Most people are vigilant about having their cars fixed by dealers when recalls are issued. New cars affected by recalls are fixed by the dealerships that display them on their lots. Did you ever wonder how used-car dealers repair cars under recall? The surprising answer: they don't.
This issue was brought to light by a report from watchdog groups in California. The California Public Interest Research Group (CALPIRG) Education Fund and the Consumers for Auto Reliability and Safety (CARS) Foundation reviewed CarMax facilities in Sacramento and Oxnard and found multiple cars for sale under recall.
According to the CALPIRG/CARS report, in Sacramento, almost 9% of the available cars on the CarMax lot (34 out of 386) were affected by recalls that had not been repaired. The situation was even worse at Oxnard, where over 10% of the available cars were subject to a recall (46 out of 455). Seven Oxnard vehicles were affected by multiple recalls.
Legally, CarMax is not under any obligation to fix the cars under recall, nor are other used-car dealers or rental companies. Regulations require new car dealers to take care of their unsold vehicles as a protection to the public, but used cars slip through a loophole, as they are no longer under the control of a franchised dealership.
Any of the used car dealers and rental companies could have their cars repaired under recall, and it is possible that some of them do. Consumers will have to ask. CarMax does not claim to make recall repairs and, in a press release, recommends, "having recalls repaired at a manufacturer-authorized facility."
How can you protect yourself? The easiest way is to do an online recall search for any used car you are interested in buying. The National Highway Traffic Administration maintains an auto recall search site that includes data back to 1966. You can search by make, year, and model to find relevant recalls or search by vehicle identification number (VIN) to check for specific repairs or complaints on that vehicle. CarFax has a similar recall search page on their website.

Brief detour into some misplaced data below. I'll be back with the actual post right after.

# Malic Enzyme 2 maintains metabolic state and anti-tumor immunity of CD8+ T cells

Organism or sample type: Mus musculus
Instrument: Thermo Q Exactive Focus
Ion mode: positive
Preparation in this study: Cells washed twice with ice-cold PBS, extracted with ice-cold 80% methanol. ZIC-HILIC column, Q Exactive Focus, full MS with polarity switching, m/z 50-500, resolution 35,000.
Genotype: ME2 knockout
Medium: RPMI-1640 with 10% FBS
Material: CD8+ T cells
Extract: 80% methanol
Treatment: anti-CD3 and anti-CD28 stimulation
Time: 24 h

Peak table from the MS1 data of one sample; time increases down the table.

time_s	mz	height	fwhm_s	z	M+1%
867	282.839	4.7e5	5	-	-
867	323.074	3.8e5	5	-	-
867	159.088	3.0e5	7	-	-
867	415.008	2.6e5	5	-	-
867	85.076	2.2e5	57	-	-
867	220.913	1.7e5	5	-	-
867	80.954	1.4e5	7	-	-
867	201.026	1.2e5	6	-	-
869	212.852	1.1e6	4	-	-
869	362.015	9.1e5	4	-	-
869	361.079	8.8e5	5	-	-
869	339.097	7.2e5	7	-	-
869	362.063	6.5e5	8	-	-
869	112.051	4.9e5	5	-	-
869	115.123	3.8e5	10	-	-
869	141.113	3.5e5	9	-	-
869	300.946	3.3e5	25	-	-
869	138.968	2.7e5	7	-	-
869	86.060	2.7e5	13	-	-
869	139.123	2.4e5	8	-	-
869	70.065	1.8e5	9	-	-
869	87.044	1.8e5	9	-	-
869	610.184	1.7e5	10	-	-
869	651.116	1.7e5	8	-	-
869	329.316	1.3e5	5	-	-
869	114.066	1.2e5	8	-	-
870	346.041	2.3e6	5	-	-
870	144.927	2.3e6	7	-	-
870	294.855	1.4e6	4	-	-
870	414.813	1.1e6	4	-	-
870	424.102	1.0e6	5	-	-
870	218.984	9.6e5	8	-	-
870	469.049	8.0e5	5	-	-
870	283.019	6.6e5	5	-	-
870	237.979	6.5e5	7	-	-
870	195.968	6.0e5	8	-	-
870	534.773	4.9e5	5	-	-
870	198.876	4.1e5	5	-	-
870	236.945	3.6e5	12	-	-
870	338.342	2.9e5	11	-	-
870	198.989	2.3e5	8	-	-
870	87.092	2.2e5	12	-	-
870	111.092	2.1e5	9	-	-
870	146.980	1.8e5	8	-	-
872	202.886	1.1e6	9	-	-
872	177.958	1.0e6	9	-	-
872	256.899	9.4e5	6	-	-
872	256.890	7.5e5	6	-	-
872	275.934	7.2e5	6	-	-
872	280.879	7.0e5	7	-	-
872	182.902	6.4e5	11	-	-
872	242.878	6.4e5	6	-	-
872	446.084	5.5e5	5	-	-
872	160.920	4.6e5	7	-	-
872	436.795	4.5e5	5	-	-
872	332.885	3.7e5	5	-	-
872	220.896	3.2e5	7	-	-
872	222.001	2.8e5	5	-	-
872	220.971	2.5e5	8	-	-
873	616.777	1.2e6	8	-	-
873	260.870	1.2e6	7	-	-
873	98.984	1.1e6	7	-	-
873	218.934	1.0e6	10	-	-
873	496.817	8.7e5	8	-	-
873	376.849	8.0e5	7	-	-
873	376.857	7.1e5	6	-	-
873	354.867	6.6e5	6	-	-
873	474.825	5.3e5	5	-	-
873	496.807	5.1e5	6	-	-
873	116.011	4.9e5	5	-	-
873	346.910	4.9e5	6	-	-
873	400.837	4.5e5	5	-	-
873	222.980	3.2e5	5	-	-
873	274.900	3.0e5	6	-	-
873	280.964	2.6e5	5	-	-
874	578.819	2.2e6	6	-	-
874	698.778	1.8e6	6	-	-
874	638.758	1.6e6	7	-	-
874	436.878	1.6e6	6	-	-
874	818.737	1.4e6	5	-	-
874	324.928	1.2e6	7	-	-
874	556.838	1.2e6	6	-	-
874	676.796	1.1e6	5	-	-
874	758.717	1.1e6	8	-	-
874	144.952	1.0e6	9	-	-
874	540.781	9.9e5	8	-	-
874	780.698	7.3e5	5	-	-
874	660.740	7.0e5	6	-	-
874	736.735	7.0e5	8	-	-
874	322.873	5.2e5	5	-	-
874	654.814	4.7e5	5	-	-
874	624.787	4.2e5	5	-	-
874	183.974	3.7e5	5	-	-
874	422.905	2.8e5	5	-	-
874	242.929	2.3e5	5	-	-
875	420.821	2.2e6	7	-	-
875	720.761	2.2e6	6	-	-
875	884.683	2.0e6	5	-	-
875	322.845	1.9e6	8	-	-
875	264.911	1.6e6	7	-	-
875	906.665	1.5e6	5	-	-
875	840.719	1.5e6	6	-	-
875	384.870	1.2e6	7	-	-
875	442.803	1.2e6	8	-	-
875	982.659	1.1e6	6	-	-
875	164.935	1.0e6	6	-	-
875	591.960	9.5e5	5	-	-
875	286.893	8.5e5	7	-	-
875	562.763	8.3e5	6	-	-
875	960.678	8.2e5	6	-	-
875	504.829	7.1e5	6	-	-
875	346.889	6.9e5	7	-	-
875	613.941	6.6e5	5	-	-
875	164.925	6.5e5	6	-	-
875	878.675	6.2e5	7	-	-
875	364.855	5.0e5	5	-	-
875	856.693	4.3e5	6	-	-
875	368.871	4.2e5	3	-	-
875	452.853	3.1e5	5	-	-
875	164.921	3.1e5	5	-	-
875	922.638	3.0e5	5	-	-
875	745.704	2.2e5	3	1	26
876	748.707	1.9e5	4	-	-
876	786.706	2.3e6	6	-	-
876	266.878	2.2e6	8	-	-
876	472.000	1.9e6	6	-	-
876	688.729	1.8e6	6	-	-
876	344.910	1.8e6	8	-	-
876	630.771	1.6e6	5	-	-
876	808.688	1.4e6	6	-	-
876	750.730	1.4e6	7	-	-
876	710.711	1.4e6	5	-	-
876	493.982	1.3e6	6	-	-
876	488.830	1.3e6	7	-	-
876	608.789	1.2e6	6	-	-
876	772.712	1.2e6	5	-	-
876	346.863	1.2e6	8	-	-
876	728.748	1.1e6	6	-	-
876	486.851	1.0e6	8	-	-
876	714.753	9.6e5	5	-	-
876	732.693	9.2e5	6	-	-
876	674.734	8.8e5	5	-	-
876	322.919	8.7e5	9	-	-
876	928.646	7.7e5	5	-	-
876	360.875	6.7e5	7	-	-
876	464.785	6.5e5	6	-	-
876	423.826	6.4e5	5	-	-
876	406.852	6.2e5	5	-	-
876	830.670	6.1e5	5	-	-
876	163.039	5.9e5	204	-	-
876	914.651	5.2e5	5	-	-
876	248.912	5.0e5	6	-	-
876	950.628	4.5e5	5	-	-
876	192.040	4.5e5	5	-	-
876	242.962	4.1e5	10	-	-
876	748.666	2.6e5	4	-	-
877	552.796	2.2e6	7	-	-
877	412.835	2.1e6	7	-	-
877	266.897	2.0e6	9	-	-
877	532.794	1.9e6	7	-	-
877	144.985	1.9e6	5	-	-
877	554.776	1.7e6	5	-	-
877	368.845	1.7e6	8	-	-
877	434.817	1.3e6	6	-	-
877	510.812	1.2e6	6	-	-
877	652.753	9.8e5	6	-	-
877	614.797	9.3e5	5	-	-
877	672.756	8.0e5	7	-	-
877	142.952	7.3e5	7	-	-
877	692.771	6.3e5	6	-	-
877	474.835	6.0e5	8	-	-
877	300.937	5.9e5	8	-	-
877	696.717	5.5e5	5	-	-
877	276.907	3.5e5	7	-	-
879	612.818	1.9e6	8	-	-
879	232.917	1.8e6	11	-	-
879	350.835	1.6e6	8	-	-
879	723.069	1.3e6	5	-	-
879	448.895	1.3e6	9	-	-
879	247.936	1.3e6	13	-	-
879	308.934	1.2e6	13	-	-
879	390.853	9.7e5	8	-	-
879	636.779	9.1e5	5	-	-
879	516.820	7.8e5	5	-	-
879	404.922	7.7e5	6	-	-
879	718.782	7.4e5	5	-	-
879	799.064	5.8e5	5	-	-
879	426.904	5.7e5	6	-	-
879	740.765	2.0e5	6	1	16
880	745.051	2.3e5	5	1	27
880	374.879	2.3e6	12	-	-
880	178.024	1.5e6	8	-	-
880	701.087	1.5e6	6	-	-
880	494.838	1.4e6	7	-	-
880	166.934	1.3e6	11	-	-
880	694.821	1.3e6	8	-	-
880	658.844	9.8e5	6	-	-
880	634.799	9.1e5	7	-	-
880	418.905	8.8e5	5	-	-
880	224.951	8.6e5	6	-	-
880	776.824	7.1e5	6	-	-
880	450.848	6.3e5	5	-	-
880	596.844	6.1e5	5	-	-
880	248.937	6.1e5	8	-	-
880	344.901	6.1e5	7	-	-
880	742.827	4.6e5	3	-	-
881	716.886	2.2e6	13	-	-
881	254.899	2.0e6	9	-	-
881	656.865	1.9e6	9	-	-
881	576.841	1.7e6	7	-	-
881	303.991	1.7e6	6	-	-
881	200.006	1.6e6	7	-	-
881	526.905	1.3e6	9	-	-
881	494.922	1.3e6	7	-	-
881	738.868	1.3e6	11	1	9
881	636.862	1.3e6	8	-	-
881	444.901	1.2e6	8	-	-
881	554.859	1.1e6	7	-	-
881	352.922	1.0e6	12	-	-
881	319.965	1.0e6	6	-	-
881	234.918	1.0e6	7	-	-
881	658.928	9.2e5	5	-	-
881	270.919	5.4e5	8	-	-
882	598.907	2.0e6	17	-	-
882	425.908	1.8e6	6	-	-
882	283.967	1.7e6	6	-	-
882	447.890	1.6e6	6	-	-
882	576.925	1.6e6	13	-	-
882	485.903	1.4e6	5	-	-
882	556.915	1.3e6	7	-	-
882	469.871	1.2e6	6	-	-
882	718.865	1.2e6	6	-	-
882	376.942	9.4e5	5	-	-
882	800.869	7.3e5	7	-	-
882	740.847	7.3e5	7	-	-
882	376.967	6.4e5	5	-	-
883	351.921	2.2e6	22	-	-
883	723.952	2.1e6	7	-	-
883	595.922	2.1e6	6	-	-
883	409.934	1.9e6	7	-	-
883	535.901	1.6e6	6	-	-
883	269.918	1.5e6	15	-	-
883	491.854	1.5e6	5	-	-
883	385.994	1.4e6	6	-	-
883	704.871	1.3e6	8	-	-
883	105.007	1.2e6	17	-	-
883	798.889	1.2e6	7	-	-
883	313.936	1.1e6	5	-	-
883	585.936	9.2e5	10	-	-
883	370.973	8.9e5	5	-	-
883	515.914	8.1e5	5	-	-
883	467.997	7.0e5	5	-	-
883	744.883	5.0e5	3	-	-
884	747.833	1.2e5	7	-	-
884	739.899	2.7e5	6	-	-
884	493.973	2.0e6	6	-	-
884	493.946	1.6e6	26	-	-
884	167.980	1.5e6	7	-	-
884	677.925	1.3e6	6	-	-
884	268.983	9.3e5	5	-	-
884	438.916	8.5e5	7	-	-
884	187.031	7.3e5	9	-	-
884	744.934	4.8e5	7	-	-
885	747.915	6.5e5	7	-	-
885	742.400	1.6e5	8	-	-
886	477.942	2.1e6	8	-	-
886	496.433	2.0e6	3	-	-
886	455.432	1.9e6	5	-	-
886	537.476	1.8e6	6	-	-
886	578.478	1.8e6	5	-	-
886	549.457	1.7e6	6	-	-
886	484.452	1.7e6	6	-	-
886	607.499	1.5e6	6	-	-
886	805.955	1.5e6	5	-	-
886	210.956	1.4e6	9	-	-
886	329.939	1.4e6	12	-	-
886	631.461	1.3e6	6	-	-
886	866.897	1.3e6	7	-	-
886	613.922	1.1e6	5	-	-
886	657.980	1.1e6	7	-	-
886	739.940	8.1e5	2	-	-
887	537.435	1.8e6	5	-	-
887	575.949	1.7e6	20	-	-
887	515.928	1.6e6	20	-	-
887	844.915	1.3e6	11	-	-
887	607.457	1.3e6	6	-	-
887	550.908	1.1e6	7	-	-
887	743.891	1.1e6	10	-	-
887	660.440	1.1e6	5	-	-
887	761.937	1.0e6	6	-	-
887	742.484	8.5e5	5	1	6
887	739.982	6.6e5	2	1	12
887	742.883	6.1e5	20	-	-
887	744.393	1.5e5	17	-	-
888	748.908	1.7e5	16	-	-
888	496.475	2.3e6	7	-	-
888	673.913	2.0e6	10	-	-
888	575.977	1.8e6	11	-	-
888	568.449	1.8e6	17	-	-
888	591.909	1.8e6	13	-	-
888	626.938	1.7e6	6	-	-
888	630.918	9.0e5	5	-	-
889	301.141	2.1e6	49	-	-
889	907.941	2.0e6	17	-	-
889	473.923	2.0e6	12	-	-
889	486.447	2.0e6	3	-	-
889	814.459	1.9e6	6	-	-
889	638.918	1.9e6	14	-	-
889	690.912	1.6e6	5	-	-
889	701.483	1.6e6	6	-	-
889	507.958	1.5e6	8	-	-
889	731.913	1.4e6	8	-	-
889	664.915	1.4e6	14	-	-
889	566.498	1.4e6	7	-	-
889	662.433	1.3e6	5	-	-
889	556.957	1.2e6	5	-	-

The presence of a recall does not necessarily mean the car is dangerous. You have no way of knowing if a previous owner had the recall work done prior to trading in the car, unless the service records are intact, and that is not always the case with used cars. The best way is to have the car checked out by a mechanic you trust — always a good idea with any used car purchase — and pass along your knowledge of the recall in advance so the mechanic can research it prior to inspection.
Make sure to have an inspection, but remember that it may not always be obvious whether repairs have been made. You have to decide whether you want to deal with the recall yourself if it comes to that. Check with the nearby manufacturer's dealer to see if the recall repair is still valid, and confirm that they will do the work. Do not expect them to be cheery about it, since you are contemplating buying a car somewhere else and taking it to them for free repairs.
In the end, if you are not comfortable that recall repairs have been made and are not willing to have them done yourself after the purchase, do not buy the car. You cannot get any safer than that.